Julia Belluz put up a couple of articles on the anti vaccine movement. A problem that apparently is not going away any time soon: vox.com/anti-vaccine-movement-trump and vox.com/robert-de-niro-rfk-jr-vaccine-press-conference.

Vaccine rates in Washington State 2006-2007
New England Journal of Medicine
 
The mumps has broken out this winter in Washington State with 404 cases thus far with King County and Spokane County with the majority of cases. (http://www.doh.wa.gov/YouandYourFamily/IllnessandDisease/Mumps/MumpsOutbreak). The cases in Spokane County have been growing and the Health District in Spokane County has ordered non vaccinated children to stay home in an effort to curb the outbreak.
 

Tuesday, February 14, 2017

Pasco Rail Yard

Trains have been a bit of a topic the last few years in Washington State due to the arrival of very long unit trains with one cargo passing through the state. Coal trains and oil trains over a mile long have become a common site. The unit trains are easy logistics in that the cargo is picked up at on place and off loaded at another. But there is a lot more to rail transport than unit trains. Assembling trains to carry a wide variety of cargo is a logistic challenge. 

A glimpse of the train logistics can be had while crossing the south end of the hump yard in Pasco via the combined Highways 12, I182, and 395. Miles of siding for moving cars and putting together trains.  



 The multiple rail lines extend for over two miles to the north of the crossing 

Pasco is well located for putting trains together with lines extending from Pasco down both sides of the Columbia River to Portland and spots in-between, a line heading up the Snake River to Lewiston, lines to Spokane, and a line that heads up the Yakima and through the tunnel in the Cascade Range at Stampede Pass and onto Tacoma and Seattle. Pasco is the railroad heart of much of the train traffic in Washington State.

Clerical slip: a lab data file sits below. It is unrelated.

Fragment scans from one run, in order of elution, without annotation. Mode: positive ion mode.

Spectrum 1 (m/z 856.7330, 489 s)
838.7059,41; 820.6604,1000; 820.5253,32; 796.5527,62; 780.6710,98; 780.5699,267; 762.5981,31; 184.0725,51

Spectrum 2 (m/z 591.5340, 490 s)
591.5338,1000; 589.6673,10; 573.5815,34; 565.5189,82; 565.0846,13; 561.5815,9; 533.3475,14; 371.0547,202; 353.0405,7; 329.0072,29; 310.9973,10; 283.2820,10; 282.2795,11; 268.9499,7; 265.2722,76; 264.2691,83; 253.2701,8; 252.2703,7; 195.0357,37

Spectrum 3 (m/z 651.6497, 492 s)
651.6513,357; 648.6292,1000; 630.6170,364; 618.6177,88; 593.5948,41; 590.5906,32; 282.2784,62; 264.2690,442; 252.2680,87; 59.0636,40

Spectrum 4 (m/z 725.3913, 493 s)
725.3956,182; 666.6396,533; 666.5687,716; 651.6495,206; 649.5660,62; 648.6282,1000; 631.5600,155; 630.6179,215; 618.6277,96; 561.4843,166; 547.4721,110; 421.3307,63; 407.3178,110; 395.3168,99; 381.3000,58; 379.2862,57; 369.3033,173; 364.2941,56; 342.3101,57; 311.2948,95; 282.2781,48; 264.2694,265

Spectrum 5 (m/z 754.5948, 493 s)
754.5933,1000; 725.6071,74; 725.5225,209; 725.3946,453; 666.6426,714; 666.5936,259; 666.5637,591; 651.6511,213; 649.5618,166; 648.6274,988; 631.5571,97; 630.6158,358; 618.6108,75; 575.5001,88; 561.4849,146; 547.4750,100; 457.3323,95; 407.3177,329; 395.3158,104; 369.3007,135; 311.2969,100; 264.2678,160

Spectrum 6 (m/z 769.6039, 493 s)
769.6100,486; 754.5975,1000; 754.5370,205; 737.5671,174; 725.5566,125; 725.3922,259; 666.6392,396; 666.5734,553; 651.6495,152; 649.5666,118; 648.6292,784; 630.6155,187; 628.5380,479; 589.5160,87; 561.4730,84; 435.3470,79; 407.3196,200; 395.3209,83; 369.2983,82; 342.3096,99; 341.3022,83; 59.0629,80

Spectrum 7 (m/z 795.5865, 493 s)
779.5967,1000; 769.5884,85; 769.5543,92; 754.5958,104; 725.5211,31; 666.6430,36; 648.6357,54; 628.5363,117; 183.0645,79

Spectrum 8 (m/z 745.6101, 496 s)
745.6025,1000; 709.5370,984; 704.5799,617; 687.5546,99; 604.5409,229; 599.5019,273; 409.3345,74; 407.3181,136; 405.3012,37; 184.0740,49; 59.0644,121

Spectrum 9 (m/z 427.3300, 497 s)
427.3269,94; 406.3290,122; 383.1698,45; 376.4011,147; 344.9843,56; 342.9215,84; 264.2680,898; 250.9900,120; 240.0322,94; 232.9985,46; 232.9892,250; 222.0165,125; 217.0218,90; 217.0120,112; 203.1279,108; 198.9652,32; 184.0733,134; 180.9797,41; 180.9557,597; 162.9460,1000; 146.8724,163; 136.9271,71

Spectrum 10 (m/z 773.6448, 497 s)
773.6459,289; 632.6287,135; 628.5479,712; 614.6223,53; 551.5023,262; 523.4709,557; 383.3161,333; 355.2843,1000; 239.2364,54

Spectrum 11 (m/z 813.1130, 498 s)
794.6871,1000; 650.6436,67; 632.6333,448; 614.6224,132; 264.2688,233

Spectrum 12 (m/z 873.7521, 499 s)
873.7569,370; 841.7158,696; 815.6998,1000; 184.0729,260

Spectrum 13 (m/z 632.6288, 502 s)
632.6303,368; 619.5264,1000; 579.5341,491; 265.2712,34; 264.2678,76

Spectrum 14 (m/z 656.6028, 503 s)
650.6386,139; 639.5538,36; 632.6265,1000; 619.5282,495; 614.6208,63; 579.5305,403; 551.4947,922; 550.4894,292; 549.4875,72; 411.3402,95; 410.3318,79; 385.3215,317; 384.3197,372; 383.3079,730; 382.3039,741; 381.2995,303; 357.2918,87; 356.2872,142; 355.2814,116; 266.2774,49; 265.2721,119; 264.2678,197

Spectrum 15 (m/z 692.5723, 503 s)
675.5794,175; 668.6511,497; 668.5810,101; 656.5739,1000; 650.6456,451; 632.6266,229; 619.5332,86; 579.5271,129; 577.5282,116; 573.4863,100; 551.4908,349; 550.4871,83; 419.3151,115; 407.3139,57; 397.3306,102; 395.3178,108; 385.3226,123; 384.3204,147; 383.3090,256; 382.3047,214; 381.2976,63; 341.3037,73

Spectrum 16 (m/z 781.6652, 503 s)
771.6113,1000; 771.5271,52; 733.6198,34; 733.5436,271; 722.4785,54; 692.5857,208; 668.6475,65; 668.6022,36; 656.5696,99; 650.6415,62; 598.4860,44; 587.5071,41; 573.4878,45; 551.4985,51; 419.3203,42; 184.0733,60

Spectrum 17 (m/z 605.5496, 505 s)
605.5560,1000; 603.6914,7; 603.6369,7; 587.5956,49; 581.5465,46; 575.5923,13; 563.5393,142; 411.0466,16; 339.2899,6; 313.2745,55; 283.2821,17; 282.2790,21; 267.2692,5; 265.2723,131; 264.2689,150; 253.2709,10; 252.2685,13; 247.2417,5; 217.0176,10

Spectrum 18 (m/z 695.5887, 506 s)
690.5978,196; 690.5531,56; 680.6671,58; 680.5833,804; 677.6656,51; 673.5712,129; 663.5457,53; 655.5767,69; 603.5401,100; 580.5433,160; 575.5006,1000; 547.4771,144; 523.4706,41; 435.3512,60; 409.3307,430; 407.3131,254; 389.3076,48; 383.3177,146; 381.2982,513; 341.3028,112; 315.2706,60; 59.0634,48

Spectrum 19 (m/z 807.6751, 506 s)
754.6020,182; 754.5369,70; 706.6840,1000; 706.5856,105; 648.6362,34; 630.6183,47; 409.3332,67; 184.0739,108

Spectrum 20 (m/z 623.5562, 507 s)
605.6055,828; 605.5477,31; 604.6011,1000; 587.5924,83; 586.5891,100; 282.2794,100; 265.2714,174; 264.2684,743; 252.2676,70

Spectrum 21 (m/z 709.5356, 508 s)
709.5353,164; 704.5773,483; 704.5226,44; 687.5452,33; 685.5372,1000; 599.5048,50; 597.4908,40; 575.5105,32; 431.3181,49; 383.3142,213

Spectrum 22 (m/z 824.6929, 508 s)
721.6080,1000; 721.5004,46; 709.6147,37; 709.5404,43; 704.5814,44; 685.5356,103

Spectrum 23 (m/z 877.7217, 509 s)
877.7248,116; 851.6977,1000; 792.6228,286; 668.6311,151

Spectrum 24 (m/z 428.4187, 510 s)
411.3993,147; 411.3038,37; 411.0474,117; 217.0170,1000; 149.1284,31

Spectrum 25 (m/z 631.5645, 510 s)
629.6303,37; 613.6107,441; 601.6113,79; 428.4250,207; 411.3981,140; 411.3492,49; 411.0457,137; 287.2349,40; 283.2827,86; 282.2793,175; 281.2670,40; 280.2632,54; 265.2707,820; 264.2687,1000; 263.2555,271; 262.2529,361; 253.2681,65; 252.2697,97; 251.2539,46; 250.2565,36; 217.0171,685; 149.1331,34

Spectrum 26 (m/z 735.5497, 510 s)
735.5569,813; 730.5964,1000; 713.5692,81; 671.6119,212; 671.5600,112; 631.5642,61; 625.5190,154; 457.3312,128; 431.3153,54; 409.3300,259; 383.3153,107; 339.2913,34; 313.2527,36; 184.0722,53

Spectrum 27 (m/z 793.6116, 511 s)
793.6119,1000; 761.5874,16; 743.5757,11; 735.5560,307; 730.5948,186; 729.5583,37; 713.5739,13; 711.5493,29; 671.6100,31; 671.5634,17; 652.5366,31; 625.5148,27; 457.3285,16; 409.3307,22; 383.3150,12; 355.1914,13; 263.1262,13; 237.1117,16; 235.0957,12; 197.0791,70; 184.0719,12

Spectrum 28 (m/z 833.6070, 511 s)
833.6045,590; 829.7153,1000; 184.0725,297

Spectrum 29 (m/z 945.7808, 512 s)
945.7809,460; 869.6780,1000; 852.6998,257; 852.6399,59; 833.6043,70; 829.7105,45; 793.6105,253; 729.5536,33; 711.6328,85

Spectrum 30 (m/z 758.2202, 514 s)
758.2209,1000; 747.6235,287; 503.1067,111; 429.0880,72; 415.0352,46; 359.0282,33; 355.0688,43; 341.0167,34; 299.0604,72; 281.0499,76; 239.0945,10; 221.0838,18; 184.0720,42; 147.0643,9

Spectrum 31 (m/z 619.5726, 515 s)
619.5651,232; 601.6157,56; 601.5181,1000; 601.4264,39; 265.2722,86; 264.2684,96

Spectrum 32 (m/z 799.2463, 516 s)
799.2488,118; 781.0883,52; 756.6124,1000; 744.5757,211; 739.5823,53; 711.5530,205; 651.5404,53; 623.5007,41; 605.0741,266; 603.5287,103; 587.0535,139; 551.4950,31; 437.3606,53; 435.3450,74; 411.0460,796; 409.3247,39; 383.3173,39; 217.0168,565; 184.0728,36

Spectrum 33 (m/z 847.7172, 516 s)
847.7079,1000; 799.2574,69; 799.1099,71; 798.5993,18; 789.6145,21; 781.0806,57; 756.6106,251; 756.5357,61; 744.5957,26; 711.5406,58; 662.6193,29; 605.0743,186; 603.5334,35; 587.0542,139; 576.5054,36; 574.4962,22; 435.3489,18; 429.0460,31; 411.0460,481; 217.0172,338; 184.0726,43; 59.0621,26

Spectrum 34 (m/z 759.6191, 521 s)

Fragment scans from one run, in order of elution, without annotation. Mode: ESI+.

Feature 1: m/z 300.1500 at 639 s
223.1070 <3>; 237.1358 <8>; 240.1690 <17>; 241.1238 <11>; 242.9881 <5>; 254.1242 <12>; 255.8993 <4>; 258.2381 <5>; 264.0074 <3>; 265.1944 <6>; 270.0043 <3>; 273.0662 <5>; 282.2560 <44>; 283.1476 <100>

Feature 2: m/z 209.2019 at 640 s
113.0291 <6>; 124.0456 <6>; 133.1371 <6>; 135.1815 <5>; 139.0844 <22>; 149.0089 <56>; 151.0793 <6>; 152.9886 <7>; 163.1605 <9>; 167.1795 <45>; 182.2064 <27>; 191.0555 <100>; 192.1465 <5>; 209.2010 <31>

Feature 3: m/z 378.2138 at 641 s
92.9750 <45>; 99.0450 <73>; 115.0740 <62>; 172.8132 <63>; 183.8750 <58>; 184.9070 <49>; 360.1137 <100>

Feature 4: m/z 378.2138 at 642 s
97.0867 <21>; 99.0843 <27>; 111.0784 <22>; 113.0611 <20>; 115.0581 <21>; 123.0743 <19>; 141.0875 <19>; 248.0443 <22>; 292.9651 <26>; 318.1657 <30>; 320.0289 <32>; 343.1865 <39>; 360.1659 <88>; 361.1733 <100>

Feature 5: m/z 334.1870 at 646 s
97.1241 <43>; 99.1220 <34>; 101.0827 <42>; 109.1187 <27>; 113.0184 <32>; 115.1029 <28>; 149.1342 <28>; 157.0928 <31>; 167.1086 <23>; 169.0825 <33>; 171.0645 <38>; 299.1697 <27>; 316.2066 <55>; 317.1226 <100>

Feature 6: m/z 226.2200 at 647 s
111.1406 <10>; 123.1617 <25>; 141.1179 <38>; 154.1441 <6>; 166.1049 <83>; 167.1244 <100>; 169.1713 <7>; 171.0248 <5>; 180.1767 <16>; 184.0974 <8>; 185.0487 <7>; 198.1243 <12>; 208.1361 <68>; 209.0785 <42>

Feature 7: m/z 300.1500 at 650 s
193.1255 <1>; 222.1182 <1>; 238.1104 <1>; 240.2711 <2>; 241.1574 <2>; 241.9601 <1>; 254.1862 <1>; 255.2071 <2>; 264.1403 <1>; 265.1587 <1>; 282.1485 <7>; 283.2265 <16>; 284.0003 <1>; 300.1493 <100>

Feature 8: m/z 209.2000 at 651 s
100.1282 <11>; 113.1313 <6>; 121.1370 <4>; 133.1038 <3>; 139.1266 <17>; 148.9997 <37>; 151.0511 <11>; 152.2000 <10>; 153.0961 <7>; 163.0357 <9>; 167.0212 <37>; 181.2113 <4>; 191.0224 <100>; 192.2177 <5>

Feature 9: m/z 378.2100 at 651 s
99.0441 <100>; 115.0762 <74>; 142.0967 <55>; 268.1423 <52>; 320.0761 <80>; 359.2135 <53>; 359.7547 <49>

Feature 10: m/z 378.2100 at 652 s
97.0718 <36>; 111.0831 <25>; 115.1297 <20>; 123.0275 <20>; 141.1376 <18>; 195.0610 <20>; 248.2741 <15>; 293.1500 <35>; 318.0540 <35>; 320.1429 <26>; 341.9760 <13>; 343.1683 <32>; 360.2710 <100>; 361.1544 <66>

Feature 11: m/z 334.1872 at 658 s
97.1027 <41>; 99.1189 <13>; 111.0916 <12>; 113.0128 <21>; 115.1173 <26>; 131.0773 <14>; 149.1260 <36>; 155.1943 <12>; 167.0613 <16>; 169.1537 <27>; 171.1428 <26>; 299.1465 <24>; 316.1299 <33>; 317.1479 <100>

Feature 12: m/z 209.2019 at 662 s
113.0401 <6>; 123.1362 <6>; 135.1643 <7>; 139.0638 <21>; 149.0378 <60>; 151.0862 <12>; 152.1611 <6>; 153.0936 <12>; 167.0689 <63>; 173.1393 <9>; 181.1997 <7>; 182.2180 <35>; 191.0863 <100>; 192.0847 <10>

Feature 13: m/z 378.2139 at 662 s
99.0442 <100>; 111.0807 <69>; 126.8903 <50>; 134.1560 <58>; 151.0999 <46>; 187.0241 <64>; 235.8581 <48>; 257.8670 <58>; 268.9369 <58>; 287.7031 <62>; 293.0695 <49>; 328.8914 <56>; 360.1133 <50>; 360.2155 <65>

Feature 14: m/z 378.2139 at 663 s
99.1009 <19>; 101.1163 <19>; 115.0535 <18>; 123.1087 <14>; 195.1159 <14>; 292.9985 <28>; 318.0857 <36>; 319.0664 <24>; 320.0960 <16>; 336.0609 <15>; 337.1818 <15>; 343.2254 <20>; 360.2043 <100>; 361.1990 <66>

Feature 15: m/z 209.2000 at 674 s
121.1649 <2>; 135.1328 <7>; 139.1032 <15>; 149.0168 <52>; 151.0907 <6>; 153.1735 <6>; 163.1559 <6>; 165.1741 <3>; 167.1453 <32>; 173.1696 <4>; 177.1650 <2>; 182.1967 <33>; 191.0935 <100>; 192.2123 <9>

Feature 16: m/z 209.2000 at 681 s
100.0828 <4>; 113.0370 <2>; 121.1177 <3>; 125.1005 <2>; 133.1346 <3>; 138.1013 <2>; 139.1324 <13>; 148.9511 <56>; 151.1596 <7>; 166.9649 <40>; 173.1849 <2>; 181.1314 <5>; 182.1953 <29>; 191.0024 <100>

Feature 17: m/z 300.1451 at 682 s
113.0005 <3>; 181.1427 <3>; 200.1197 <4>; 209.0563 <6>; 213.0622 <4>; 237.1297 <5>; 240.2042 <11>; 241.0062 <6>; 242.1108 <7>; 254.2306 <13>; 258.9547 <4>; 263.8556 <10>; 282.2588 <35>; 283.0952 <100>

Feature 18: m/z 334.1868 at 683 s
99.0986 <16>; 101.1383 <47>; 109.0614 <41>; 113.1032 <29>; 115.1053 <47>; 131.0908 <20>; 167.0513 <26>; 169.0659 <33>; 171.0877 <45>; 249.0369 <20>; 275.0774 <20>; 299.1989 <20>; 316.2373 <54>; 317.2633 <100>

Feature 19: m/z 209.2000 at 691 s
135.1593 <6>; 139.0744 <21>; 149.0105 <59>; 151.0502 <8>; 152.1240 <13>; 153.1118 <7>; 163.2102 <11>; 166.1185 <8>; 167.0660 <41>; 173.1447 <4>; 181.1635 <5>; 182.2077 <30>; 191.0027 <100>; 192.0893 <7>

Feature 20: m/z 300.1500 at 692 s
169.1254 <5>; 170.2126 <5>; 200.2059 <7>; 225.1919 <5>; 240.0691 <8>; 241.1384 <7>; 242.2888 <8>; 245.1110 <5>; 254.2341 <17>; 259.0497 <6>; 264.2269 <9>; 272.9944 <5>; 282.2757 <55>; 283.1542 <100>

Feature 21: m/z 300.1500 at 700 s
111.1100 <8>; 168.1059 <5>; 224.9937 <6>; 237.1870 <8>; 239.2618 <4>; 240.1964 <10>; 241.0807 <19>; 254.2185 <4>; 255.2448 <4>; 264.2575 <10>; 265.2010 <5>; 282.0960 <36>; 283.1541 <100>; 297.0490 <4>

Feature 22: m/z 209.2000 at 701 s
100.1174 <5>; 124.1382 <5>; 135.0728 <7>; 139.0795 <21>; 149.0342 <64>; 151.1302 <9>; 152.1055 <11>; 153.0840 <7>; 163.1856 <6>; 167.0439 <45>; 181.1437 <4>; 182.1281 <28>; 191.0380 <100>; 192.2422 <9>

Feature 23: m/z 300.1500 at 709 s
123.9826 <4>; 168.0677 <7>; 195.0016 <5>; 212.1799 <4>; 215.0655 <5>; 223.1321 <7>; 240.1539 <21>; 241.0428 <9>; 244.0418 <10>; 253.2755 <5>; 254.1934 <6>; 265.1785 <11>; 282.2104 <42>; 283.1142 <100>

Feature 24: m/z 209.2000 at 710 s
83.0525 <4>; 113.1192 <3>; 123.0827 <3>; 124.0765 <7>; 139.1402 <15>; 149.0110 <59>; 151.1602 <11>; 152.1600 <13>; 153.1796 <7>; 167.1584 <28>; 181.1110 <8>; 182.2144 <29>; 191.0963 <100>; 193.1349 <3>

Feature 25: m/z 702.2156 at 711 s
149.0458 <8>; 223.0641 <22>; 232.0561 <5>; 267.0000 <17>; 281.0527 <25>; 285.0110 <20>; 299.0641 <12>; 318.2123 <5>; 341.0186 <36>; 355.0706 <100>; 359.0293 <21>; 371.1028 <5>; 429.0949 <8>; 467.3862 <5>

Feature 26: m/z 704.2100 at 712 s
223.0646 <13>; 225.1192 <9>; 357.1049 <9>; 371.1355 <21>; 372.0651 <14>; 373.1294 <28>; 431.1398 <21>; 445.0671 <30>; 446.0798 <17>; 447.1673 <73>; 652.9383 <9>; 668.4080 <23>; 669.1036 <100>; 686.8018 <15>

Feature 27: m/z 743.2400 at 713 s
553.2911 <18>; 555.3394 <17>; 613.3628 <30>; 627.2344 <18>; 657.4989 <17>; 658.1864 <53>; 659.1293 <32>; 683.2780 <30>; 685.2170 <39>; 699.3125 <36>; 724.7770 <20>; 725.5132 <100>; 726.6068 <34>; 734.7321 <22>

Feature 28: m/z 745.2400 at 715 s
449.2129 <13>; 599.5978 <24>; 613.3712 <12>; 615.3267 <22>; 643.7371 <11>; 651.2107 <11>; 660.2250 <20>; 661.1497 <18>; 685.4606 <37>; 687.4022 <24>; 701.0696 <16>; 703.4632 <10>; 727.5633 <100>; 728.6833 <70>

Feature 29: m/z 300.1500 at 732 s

Besides the intersection of routes, the Pasco site provides a broad level area and is underlain by gravel and sand soils making the early rail yard development easier than other spots. BNSF has made some recent upgrades including the installation of a coal spray station to reduce coal dust coming off the coal cars. Besides the environmental issues the estimated 500 pounds of dust from each load is hard on the tracks.  BNSF Invests $26 million in Pasco

Saturday, February 11, 2017

Notes on GOES and Himawari

The GOES data and imagery is a great resource https://www.nesdis.noaa.gov/imagery-and-data.
It also is a thing of beauty.  

The moon over a storm approaching the Pacific Northwest 

This is an image from Jan 15.
The Columbia Basin and northern interior valleys of Washington are filled with fog.
Snow covers parts of southwest Washington and the northern Willamette Valley.

The other side of the globe is covered by equally spectacular images from the new Japanese Himawari-9 satellite.
The Himawari-9 images of the Pacific should help with understanding how the weather systems that impact Washington State evolve. 

Friday, February 10, 2017

GOES and the Fraser Valley Outflow

A bit of a follow up on the Fraser outflow weather in northwest Washington. On Tuesday I drove through Skagit County and along Chuckanut Drive to Bellingham. A dusting of snow covered the ground in Skagit and along Chuckanut. At the north end of the Chuckanut Range at Bellingham there was an abrupt change with a heavy snow covering. As frequently as I have witnessed this, it still is amazing to see. I was curious to see how what I saw on the ground was captured by the new GOES satellite.  

GOES Visible light imagery February 7, 2017


If one clicks on the image to blow it up in size the faint dusting of snow in Skagit County can be seen southeast of Bellingham Bay. North of the bay, Whatcom County is deeply white. The streak of snow extends out to the southwest with snow on the San Juan Islands. The north slopes on the Olympic Range also got snow associated with uplift as the Fraser outflow stream of air rises up the slope. On the day of the image a heavy line of clouds was still present on the north slope of the Olympic Range.